J. F. Roxburgh

From Wikipedia, the free encyclopedia
Jump to: navigation, search

John Fergusson Roxburgh (5 May 1888 – 6 May 1954) was a Scottish schoolmaster and author, founding headmaster of Stowe School.

Early life[edit]

Roxburgh was a younger son of Archibald Roxburgh, an importer and merchant, by his marriage to Janet Briggs Cathcart, and was born in Edinburgh. He spent part of his childhood in Liverpool, and was educated in England, at Charterhouse School and Trinity College, Cambridge, where he took a first class degree in the Classical Tripos in 1910. He then spent a year at the Sorbonne and graduated L. ès L..[1]

Career[edit]

Roxburgh's first job was at Lancing College where he taught the young Evelyn Waugh. During the First World War he was turned down for service in the army, but in 1917 was finally accepted and joined the signal corps of the Royal Engineers. He saw action in 1918 and was mentioned in dispatches, while a younger brother was killed at the Battle of Jutland.[1]

In 1919 Roxburgh returned to Lancing as a housemaster. Early in 1923 he was appointed as the first headmaster of the emerging Stowe School, a project of E. H. Montauban, supported by the Martyrs' Memorial Trust. On 11 May 1923 the first boys arrived, and Roxburgh met each of them as he arrived. Stowe established high academic standards, with an especially strong reputation for music and art. Sports also flourished. Roxburgh was always a "teaching head" and made sure to teach every boy at some point in his time at the school, aiming to pass on his own enthusiasm for the best literature.[1]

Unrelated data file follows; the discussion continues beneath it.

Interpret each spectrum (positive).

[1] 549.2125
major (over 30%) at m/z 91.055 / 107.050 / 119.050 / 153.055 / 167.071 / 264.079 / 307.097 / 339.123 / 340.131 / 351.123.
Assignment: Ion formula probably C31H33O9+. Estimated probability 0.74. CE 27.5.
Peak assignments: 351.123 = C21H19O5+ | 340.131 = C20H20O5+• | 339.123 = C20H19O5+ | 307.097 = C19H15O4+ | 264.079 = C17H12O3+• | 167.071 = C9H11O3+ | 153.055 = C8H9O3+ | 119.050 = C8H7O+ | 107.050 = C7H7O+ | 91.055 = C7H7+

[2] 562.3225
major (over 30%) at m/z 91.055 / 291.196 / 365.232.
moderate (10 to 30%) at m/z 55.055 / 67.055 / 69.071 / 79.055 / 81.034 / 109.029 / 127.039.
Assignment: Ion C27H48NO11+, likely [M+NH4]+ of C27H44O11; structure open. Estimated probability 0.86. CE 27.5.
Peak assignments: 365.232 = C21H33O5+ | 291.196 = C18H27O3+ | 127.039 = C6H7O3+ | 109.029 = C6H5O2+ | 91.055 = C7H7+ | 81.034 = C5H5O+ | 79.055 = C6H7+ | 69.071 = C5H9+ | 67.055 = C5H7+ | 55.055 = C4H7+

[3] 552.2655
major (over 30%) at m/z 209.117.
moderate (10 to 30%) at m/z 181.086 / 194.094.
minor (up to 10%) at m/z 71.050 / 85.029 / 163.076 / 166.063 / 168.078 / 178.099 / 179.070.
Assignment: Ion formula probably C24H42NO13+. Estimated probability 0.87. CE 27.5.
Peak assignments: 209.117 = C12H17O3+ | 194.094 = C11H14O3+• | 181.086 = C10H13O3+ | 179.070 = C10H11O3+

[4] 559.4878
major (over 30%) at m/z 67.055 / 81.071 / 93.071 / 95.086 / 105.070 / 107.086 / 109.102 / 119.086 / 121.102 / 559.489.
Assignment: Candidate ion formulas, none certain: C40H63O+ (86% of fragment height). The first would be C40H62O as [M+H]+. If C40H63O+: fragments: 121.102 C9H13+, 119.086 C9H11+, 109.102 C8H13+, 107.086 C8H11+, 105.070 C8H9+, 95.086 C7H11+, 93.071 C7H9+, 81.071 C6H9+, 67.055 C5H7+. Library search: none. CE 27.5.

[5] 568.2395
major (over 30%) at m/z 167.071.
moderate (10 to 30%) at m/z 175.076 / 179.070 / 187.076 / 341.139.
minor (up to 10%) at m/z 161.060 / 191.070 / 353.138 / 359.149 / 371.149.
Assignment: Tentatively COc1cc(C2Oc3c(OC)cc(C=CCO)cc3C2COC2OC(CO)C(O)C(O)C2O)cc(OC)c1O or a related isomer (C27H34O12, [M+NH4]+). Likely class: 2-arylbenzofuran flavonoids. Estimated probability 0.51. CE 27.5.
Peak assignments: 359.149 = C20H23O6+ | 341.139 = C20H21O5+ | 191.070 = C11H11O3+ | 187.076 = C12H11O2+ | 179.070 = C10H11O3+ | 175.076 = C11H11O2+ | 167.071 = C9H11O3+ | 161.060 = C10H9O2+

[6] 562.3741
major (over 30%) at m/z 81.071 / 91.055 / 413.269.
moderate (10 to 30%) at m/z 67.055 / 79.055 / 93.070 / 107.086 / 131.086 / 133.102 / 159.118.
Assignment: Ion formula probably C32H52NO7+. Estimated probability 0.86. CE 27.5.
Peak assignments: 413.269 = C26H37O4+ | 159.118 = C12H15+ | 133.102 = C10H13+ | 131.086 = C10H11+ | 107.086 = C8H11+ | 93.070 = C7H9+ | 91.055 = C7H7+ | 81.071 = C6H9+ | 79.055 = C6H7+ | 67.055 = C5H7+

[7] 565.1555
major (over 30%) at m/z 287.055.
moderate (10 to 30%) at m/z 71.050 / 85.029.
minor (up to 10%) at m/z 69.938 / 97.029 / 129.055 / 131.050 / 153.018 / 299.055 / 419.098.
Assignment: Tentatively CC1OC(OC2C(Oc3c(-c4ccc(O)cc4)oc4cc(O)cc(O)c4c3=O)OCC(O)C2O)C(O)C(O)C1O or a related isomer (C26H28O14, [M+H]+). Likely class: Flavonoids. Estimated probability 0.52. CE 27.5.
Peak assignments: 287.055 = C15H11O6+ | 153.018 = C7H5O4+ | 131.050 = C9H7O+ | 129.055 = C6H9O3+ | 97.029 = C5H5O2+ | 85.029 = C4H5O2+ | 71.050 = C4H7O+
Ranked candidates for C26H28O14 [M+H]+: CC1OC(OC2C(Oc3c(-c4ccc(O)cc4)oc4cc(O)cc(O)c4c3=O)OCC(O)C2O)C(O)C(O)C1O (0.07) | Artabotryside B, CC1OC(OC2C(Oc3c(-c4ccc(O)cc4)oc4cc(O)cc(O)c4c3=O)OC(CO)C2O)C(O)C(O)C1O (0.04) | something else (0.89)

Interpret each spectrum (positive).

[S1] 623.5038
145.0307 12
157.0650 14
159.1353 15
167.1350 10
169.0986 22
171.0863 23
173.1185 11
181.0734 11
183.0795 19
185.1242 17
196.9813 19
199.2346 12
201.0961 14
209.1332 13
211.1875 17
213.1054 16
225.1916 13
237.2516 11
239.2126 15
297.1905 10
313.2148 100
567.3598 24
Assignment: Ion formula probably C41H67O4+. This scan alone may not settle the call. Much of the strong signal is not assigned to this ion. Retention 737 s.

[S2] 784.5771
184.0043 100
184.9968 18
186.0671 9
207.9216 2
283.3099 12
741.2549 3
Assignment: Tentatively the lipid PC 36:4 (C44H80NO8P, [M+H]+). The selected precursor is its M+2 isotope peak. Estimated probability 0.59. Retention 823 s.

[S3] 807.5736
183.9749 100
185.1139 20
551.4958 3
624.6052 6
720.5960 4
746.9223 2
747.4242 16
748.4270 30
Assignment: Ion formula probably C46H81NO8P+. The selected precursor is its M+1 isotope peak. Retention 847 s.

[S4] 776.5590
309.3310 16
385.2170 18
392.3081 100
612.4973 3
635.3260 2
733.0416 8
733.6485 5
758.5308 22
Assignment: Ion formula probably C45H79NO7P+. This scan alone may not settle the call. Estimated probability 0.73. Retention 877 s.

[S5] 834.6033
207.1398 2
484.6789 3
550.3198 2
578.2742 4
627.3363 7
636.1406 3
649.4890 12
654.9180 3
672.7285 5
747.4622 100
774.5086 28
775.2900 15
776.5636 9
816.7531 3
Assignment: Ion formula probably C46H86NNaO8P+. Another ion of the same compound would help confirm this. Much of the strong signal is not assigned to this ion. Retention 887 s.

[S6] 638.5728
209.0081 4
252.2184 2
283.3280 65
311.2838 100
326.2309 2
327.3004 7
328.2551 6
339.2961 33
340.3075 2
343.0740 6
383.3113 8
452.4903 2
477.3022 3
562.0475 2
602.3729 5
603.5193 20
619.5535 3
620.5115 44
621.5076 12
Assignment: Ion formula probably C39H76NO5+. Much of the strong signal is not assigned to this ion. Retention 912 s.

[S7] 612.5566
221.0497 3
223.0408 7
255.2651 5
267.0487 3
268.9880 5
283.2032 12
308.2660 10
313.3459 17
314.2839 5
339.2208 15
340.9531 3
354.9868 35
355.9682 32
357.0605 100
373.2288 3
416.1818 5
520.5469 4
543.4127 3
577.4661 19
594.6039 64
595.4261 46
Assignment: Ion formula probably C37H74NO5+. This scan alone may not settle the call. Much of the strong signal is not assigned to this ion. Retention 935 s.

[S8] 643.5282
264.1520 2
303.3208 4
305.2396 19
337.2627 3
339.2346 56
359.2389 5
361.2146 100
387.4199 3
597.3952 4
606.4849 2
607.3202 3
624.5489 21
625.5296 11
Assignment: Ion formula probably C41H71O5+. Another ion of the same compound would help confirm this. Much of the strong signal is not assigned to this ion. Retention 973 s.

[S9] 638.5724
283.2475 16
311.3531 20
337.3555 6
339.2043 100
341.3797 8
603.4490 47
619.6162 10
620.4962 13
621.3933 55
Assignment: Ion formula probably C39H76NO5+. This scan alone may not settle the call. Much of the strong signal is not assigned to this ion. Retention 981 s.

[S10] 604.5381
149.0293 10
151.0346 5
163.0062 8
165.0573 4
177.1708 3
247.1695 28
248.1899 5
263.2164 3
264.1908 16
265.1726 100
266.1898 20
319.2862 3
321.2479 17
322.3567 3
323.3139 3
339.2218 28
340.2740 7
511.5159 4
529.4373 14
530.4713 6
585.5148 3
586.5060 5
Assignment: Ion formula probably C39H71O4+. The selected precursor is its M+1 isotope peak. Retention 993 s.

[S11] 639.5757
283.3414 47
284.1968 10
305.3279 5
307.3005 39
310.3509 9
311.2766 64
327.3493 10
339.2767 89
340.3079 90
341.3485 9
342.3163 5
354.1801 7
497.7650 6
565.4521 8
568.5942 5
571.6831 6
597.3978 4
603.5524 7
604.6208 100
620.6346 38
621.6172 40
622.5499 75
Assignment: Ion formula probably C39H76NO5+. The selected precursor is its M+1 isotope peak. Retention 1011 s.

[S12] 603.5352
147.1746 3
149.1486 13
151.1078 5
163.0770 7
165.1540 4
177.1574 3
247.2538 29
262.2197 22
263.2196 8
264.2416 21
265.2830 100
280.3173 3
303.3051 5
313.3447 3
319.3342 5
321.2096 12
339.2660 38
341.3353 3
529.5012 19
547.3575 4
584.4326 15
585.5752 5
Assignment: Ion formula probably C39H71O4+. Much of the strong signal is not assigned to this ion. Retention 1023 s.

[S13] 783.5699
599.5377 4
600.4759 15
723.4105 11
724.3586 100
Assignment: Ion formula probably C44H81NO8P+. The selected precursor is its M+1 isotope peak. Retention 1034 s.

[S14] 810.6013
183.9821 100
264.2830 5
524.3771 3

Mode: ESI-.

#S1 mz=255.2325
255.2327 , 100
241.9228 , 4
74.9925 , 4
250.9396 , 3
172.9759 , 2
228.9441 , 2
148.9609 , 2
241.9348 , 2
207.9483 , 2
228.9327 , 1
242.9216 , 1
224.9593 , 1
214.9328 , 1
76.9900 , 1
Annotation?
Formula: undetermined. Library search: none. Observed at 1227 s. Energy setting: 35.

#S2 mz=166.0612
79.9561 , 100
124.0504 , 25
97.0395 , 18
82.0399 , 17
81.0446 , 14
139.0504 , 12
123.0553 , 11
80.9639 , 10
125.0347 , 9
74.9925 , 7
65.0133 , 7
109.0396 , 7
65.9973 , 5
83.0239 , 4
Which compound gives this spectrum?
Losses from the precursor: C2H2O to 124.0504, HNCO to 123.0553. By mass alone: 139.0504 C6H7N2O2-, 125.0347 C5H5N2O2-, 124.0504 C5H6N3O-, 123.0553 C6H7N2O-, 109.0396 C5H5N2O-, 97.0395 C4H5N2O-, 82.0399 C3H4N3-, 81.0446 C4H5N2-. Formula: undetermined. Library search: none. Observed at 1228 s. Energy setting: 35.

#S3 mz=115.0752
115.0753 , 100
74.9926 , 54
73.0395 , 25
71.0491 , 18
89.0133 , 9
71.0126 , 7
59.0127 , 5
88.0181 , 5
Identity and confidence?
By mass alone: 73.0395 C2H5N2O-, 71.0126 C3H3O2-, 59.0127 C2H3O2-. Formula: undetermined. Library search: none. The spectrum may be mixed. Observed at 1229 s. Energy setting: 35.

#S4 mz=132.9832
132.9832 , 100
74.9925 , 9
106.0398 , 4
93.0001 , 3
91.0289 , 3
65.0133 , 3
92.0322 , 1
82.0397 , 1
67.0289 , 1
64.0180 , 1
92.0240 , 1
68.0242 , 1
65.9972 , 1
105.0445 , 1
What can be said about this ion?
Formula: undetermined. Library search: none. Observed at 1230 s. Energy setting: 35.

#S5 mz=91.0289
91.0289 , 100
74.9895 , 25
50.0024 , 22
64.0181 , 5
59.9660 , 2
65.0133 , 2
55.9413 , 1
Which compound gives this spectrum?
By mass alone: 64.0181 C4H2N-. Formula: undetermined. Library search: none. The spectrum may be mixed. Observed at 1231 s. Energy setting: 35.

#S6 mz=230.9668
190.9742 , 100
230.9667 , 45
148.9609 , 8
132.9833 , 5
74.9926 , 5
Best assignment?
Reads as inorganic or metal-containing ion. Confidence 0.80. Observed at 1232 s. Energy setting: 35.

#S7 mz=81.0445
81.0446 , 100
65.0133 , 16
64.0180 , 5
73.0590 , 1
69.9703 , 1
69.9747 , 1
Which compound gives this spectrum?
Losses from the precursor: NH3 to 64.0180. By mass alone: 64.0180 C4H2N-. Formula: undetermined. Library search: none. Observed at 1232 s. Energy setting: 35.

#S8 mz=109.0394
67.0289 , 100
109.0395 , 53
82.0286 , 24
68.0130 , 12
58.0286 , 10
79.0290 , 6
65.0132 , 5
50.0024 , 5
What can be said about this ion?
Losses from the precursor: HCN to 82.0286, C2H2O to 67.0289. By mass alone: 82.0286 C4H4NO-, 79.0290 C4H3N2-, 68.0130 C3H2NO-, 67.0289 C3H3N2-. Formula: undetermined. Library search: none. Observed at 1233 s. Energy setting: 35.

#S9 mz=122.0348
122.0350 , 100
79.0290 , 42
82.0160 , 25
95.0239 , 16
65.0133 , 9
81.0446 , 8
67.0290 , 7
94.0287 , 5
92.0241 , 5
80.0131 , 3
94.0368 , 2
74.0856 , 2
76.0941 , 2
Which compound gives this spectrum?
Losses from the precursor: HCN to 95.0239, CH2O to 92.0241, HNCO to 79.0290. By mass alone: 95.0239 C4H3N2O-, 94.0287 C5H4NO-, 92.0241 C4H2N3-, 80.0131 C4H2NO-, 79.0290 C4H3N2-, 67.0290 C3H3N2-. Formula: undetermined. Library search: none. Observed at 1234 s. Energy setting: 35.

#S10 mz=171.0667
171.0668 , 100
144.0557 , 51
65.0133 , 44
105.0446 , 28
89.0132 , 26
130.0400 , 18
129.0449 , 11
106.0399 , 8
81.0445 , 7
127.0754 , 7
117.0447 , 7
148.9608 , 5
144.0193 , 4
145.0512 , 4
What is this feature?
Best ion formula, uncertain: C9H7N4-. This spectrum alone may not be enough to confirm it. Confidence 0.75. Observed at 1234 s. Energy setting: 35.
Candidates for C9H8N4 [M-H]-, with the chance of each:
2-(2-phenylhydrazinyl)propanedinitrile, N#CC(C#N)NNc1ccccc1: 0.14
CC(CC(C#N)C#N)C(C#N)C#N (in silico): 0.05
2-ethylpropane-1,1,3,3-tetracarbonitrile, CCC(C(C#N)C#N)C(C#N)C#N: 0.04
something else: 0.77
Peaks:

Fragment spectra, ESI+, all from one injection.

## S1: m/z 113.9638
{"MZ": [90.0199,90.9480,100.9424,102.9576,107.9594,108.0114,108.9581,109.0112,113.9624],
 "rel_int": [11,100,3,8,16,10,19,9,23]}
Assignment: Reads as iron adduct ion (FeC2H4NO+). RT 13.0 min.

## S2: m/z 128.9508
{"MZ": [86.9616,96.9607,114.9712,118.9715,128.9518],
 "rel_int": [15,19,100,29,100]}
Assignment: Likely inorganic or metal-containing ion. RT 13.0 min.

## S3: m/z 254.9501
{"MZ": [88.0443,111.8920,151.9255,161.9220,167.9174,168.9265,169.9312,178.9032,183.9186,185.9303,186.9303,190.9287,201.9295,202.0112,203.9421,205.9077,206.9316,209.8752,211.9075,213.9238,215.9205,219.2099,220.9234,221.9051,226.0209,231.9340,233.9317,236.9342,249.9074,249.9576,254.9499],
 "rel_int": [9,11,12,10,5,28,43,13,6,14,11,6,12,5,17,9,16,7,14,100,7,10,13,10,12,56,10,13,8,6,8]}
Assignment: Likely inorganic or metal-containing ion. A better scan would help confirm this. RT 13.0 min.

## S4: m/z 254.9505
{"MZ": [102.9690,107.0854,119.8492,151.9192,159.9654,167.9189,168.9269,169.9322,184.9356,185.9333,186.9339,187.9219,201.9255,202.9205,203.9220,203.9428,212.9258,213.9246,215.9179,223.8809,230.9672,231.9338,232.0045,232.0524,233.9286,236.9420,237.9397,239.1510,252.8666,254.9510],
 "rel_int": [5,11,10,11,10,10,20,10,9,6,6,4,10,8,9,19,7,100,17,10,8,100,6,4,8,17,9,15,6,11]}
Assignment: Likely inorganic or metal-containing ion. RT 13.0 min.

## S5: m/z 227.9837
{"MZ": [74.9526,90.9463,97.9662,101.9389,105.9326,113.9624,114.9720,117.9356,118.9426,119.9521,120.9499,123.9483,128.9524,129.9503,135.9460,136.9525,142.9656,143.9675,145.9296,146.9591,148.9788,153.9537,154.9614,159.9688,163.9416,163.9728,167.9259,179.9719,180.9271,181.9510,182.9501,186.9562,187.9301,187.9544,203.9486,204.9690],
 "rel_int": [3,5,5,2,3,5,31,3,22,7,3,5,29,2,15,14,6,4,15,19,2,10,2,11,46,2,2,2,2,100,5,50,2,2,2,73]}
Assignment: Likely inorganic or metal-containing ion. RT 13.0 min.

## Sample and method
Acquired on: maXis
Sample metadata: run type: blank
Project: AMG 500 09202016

The Second World War was a terrible shock to Roxburgh. He had never married and saw the extended school as his family. One eighth of his old boys were decorated during the war, but one in seven was killed.[1]

He finally retired from the school in 1949, after twenty-six years as its head master. The school's old boys' association, the Old Stoics, presented him with him a clock, a car, and a cheque, which he whimsically interpreted as "a clock to tell him that his time was up, a motor-car to drive away, and journey-money enough to take him to the Antipodes."[1]

Roxburgh died at his cottage in Great Brickhill on 6 May 1954, accidentally drowned after a fall into the bath.[2] His funeral took place at the school.[1] His estate at death amounted to £44,671, a substantial sum at the time.[3]

Noel Annan's biography of Roxburgh was the last work reviewed by Evelyn Waugh, one of his old boys from Lancing, in The Observer on 17 October 1965.[4]

Major publications[edit]

  • The Poetic Procession (1921)
  • Eleutheros (1930)

Further reading[edit]

  • Noel Annan, Roxburgh of Stowe (1965)
  • R. P. Croom-Johnson, The Origin of Stowe School (1953)

Notes[edit]

  1. ^ a b c d e f Brian Rees, ‘Roxburgh, John Fergusson (1888–1954)’, in Oxford Dictionary of National Biography (Oxford University Press, 2004)
  2. ^ Noel Annan, Roxburgh of Stowe (1965)
  3. ^ Probate dated 29 Sept 1954, Calendars of the Grants of Probate and Letters of Administration, England & Wales
  4. ^ Evelyn Waugh, "Portrait of a Head", in The Observer dated 17 October 1965